There are the extravagant moments, the most fun being the cast singing “96,000” in the water and poolside, hoping they hit that winning jackpot. The heartwarming moments, a family dinner with Abuela Claudia and the mesmerizing moments, most notably Nina and Benny dancing on the side of the apartment building. Abuela Claudia flashing back to when she came to the United States is both powerful and heartbreaking in “Paciencia Y Fe.” Miranda’s cameo as a street cart worker was a nice touch, along with subtle and not-so-subtle odes to his cultural phenomenon “Hamilton.”
Miranda and Chu have weaved a tale of triumph with sprinkles of hardship. They never minimize the issues, but the characters are not defined by them. Each one finds their El Suenito and that’s what matters most. It’s a musical for this moment in time and this generation and will undoubtedly be remembered as a classic.
by Tyler Glover
Director: Craig Gillespie
Starring: Emma Stone, Emma Thompson & Joel Fry
Runtime: 2 hours & 14 minutes
Disney’s journey into live adaptations of its beloved animated classics began with “Rudyard Kipling’s The Jungle Book” in 1994. Shortly after that, Disney did a 101 Dalmatians adaptation in 1996, followed by its’ sequel in 2000. After this, it would be 10 years before Disney would release another one. However, with the enormous success of “Alice In Wonderland” in 2010, Disney immediately started cranking out live adaptations hoping to replicate the box office success of ‘Alice’ and that it has managed to do. So far, the live adaptations in terms of quality have been mixed. There have been some highs (“Aladdin” and “Beauty and the Beast”) and some lows (“Dumbo” and “Christopher Robin”). Audiences have still flocked to these films mostly due to the nostalgia factor.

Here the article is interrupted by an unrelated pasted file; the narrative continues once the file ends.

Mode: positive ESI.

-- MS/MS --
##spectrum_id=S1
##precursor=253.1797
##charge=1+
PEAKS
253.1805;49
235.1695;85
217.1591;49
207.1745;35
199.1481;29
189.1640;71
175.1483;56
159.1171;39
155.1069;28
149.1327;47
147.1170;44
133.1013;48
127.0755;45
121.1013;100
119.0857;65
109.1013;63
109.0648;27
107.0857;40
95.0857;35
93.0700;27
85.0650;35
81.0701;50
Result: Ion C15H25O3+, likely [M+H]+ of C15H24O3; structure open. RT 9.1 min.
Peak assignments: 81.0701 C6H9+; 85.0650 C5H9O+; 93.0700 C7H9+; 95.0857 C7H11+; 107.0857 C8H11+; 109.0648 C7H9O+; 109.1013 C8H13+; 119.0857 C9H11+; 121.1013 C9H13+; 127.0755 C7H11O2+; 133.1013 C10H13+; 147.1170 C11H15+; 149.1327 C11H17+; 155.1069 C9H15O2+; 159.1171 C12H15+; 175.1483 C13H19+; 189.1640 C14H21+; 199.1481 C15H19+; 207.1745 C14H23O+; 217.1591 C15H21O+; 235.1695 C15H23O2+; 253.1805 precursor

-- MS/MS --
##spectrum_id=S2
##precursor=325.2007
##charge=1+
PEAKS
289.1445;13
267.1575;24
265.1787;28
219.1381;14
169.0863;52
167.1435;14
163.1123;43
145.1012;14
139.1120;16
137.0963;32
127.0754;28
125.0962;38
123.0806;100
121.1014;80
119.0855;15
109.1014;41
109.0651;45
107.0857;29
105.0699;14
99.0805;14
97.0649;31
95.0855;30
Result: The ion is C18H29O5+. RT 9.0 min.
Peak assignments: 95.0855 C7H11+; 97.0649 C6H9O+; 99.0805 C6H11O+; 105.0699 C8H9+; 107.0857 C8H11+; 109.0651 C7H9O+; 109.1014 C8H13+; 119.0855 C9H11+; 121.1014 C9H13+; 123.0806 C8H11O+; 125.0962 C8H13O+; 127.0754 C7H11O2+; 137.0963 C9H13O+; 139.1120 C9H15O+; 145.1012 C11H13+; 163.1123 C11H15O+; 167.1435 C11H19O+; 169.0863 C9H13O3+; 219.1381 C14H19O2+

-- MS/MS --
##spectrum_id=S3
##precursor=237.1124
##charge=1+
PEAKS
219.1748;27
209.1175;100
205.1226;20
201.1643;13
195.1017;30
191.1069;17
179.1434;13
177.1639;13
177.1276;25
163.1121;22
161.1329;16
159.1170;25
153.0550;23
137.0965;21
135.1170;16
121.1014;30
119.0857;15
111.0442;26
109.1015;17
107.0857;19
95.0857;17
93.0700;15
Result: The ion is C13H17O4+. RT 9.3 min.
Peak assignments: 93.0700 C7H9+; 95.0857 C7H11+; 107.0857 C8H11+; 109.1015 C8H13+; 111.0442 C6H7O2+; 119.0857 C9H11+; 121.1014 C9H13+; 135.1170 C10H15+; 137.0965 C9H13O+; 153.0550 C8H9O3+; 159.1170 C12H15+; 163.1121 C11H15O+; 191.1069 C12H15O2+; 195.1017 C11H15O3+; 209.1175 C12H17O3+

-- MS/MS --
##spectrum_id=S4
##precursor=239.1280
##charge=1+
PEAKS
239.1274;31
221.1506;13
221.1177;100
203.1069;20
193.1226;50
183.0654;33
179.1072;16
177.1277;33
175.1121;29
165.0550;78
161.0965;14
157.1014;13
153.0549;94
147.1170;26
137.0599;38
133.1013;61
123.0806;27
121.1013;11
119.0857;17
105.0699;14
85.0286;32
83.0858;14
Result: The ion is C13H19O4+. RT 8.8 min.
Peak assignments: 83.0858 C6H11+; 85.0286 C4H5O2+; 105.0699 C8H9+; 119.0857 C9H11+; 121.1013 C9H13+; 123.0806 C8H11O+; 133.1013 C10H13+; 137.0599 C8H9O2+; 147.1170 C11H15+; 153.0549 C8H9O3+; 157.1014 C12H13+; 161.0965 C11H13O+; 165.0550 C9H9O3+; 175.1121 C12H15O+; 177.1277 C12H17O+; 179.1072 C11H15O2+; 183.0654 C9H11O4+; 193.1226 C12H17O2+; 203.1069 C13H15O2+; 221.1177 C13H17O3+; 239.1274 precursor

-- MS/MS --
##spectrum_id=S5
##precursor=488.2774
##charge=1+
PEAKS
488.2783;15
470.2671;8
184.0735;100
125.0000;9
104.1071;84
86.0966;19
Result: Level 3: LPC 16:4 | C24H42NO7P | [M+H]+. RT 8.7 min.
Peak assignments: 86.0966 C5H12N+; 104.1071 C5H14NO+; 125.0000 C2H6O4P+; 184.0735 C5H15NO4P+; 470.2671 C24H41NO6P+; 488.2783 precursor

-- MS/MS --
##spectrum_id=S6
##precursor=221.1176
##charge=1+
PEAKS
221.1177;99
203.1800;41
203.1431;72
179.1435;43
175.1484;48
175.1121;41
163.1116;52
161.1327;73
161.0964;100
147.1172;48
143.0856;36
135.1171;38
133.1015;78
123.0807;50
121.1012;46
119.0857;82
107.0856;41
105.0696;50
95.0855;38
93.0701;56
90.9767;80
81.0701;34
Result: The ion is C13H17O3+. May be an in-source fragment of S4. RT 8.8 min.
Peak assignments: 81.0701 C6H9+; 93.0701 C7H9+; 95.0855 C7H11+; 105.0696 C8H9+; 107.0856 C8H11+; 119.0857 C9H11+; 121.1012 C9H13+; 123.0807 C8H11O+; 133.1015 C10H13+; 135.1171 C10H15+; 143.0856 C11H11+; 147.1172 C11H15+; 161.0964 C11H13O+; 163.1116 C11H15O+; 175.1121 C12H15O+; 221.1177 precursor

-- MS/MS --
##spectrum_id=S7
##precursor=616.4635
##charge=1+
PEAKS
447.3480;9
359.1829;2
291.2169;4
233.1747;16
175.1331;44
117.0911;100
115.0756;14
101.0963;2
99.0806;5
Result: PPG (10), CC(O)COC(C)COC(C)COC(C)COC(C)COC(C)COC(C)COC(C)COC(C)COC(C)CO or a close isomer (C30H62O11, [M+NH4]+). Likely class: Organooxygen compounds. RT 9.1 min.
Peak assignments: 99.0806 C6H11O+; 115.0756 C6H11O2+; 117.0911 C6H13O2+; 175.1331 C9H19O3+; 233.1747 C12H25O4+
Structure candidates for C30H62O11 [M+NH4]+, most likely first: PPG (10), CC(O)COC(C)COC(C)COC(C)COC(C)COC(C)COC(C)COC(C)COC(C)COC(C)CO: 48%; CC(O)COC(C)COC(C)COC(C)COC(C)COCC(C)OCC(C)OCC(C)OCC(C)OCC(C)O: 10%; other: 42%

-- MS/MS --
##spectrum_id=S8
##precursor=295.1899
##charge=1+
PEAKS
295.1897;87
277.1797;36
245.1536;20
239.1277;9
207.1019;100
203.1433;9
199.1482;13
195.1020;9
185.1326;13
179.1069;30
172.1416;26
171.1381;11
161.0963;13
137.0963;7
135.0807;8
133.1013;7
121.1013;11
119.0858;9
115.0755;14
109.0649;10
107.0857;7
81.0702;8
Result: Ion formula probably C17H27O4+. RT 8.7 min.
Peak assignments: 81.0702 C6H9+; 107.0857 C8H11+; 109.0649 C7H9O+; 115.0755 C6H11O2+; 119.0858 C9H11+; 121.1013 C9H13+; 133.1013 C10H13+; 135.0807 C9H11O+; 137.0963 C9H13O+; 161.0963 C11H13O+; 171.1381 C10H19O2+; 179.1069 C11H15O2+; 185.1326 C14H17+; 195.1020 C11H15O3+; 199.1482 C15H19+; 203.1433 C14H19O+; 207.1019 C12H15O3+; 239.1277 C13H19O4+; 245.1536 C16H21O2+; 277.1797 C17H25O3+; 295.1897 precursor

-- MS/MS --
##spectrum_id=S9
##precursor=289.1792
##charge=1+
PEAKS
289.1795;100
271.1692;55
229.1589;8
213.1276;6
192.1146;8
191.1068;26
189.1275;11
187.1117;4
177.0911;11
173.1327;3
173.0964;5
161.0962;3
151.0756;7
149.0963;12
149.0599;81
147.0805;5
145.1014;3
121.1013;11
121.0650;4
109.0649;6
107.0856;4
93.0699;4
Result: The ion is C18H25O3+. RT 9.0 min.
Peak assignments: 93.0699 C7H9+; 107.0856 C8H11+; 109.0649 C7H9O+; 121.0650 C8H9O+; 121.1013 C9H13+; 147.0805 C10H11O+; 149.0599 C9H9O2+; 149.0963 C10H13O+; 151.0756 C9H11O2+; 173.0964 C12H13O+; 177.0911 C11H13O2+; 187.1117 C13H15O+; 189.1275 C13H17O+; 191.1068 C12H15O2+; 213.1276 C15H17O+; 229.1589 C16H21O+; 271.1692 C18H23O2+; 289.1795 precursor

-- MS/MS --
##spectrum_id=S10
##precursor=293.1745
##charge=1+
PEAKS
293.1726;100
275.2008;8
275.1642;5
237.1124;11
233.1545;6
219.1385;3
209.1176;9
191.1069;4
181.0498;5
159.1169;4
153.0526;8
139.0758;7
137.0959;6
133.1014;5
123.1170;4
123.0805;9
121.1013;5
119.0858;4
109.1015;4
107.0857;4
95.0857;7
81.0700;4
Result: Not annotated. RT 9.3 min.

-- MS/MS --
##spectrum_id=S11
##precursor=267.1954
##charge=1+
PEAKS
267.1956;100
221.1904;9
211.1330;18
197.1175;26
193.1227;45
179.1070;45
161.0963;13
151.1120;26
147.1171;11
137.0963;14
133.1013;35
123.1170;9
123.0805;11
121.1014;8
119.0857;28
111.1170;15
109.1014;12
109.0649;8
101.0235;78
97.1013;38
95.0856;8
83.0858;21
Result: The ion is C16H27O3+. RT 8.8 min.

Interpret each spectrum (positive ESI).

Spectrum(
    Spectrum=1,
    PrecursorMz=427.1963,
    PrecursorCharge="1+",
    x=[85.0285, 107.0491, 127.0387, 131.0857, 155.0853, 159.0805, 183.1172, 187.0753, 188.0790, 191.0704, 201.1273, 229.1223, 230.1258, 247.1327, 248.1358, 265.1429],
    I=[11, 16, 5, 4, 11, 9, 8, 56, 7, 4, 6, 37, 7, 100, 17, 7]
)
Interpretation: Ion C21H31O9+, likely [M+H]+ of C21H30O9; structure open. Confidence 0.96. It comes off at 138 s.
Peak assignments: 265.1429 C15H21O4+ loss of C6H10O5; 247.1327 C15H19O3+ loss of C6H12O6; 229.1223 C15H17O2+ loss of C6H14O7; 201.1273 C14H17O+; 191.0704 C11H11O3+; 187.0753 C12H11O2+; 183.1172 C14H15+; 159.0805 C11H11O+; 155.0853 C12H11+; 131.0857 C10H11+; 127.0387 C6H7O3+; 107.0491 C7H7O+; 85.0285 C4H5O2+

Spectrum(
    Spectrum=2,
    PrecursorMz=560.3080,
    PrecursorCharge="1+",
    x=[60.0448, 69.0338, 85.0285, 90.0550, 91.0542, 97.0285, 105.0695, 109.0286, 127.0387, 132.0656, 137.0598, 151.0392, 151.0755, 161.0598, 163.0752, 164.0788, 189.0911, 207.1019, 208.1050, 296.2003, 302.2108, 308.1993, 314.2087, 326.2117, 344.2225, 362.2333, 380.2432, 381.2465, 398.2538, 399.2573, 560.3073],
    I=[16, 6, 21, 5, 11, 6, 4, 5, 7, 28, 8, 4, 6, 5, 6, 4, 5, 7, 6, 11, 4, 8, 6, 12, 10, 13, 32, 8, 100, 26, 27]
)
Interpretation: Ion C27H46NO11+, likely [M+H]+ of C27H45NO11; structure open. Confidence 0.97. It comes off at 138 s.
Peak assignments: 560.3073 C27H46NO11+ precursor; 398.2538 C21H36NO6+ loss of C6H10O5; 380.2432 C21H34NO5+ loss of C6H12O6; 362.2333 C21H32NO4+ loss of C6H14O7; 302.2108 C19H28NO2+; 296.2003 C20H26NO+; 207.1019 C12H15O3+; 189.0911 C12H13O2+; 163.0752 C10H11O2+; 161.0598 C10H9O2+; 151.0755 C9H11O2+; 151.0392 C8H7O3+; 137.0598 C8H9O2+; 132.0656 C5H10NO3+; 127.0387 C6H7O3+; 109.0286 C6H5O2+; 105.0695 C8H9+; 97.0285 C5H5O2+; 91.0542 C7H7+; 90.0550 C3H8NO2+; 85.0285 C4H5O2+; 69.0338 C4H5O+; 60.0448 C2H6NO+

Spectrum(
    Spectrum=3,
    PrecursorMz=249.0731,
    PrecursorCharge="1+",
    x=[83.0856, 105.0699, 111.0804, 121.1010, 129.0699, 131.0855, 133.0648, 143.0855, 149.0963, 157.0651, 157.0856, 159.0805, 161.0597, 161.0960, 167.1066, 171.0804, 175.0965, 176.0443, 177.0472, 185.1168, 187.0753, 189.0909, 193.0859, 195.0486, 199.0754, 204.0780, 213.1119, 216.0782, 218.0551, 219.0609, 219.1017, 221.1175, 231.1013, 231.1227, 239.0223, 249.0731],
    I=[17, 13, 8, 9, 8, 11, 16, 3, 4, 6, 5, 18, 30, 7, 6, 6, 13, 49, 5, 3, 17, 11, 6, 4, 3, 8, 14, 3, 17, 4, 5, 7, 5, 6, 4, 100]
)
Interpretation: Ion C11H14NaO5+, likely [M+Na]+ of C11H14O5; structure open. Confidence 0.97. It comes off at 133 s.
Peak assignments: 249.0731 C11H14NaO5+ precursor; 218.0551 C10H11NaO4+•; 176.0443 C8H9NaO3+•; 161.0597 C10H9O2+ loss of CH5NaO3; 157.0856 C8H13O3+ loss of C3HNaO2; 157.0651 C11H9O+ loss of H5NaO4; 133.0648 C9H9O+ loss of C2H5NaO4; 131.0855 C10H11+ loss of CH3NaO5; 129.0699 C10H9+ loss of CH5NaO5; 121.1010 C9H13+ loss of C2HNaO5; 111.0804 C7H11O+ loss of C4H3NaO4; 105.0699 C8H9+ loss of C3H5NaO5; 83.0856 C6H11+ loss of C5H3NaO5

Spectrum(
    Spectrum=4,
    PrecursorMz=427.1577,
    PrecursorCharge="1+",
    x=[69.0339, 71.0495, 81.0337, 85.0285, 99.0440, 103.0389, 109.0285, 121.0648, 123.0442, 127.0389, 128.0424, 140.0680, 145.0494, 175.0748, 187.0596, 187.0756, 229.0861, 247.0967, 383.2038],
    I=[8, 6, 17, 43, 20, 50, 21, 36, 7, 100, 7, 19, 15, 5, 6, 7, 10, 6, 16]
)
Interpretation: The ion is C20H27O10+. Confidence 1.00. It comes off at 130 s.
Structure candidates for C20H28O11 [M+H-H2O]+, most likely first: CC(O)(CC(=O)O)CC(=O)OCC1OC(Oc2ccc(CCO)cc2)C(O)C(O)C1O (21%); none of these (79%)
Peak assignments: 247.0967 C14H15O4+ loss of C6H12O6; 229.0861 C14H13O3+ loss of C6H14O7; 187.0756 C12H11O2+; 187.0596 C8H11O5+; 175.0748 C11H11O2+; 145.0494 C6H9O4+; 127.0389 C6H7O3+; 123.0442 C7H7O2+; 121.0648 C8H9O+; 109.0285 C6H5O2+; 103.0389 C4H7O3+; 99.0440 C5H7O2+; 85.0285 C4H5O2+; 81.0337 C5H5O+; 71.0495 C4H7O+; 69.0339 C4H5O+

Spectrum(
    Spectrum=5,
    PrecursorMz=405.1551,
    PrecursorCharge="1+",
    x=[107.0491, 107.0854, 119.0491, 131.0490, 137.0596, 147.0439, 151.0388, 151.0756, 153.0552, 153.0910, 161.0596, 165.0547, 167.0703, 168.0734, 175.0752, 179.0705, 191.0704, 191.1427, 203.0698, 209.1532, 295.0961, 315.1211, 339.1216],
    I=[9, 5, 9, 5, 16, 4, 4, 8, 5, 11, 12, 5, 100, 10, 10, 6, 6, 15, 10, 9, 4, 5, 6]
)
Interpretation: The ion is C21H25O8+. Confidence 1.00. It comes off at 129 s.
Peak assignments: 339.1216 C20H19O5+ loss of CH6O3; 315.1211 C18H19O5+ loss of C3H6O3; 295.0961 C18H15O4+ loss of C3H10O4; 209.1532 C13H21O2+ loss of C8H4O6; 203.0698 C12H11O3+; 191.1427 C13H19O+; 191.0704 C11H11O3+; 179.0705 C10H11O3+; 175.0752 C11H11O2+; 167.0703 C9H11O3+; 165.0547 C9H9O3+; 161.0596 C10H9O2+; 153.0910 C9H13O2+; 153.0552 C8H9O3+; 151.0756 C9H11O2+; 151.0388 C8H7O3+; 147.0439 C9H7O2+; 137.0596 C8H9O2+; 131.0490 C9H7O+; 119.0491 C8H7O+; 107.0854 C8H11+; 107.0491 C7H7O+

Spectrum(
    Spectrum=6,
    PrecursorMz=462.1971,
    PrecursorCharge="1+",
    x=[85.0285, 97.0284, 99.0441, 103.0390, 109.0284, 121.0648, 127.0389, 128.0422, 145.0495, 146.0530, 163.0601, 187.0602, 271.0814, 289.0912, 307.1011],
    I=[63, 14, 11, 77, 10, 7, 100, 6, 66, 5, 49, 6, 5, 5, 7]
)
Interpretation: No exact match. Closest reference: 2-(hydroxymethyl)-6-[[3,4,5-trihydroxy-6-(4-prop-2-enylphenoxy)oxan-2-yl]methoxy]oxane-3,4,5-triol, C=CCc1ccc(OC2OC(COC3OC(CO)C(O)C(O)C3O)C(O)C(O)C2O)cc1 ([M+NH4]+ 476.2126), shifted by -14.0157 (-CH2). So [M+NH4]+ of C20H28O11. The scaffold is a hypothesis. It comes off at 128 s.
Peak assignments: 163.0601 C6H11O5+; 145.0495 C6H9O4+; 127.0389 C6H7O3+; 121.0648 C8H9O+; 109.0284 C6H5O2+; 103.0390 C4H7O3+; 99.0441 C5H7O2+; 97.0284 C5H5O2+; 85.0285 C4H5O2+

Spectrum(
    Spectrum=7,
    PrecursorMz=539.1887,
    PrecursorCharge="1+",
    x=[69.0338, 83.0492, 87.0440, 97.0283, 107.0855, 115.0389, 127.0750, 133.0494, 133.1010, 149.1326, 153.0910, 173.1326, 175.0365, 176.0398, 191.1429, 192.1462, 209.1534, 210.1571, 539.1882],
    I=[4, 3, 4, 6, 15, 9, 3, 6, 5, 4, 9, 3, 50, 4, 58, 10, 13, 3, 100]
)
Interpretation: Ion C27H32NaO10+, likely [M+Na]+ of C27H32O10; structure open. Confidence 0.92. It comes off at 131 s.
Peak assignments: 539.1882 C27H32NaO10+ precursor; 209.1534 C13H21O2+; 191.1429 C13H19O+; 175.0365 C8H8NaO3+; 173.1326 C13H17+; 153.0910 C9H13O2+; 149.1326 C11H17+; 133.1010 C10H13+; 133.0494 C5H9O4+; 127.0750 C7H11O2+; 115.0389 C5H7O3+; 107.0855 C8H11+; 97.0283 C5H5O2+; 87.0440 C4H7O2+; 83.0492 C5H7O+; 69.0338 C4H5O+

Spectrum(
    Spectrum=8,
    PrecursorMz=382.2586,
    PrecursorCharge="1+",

However, what has been the most fascinating aspect to me is when Disney has explored the origin stories of its villains. What made them become bad? If we are all the heroes of our own stories, what is their motivation? Are they simply misunderstood? Disney hit a homerun with “Maleficent” and when “Cruella” was announced, the hope was for it to be able to match this story. What I did not expect was for it to exceed it.
“Cruella” tells the story of Estella Miller (played by Academy Award winner Emma Stone), a highly creative child who is very interested into fashion but also has a cruel streak. Her mother calls this side of her “Cruella” and wants her to try to hide Cruella away. As Estella grows up, she gets the chance of a lifetime to work with the Baroness, a haute couture designer (played by Academy Award winner Emma Thompson). As Estella works to achieve her dream of being a fashion designer, it threatens the Baroness and battle lines are drawn. In fact, the best scenes of the entire movie are when Cruella and the Baroness are at war with one another. Emma Thompson’s performance is reminiscent of Meryl Streep’s Miranda Priestly in “The Devil Wears Prada.” She is stone cold as the boss from Hell. Stone is also pitch-perfect and leaves us wanting more even after a two-hour run time. Both Emmas are perfectly cast and both should get Oscar nominations. Will they? Probably not, but it would be very well deserved.
Aside from the strong performances from Stone and Thompson, the film has a spectacular screenplay that really keeps us involved and excited to see what is going to happen next. Also, the film is beautiful to look at with beautiful sets and spectacular costumes that put us into the punk scene of 1970s London. This film will most likely be competing in the Best Costume Design category at the Oscars and stands a good shot at winning.
The only flaw that I really feel the film has is that we do not fully understand Cruella’s motivation as to what made her bad. The film touches on this evil side she has and even talks about how she could have been born that way. While it does touch on whether it is a nature or nurture thing that causes people to be bad, it does not give a clear answer. Although, a sequel has been greenlit so Disney will have a chance to rectify this.
Disney’s other live action venture into a villain’s origin story, “Maleficent,” chose to completely make a villain of King Stefan for us to understand Maleficent. While “Cruella” also shows us a horrible person that our hero had to face, it manages to present us with two three-dimensional characters who even though we may not agree with them, we understand their hunger and their drive for success. In future Disney villain tales, I hope Disney follows the example of “Cruella” rather than “Maleficent.”
“Cruella” has a compelling story that keeps you engrossed the full two hours with captivating performances from its cast, especially the leads. It takes us into the world of ‘70s London with its captivating sets and gorgeous costumes. It also leaves us wanting more and we can only hope that Disney will give the film’s sequel 101 percent like they did on this one. This truly is one of the best live action Disney films of all-time.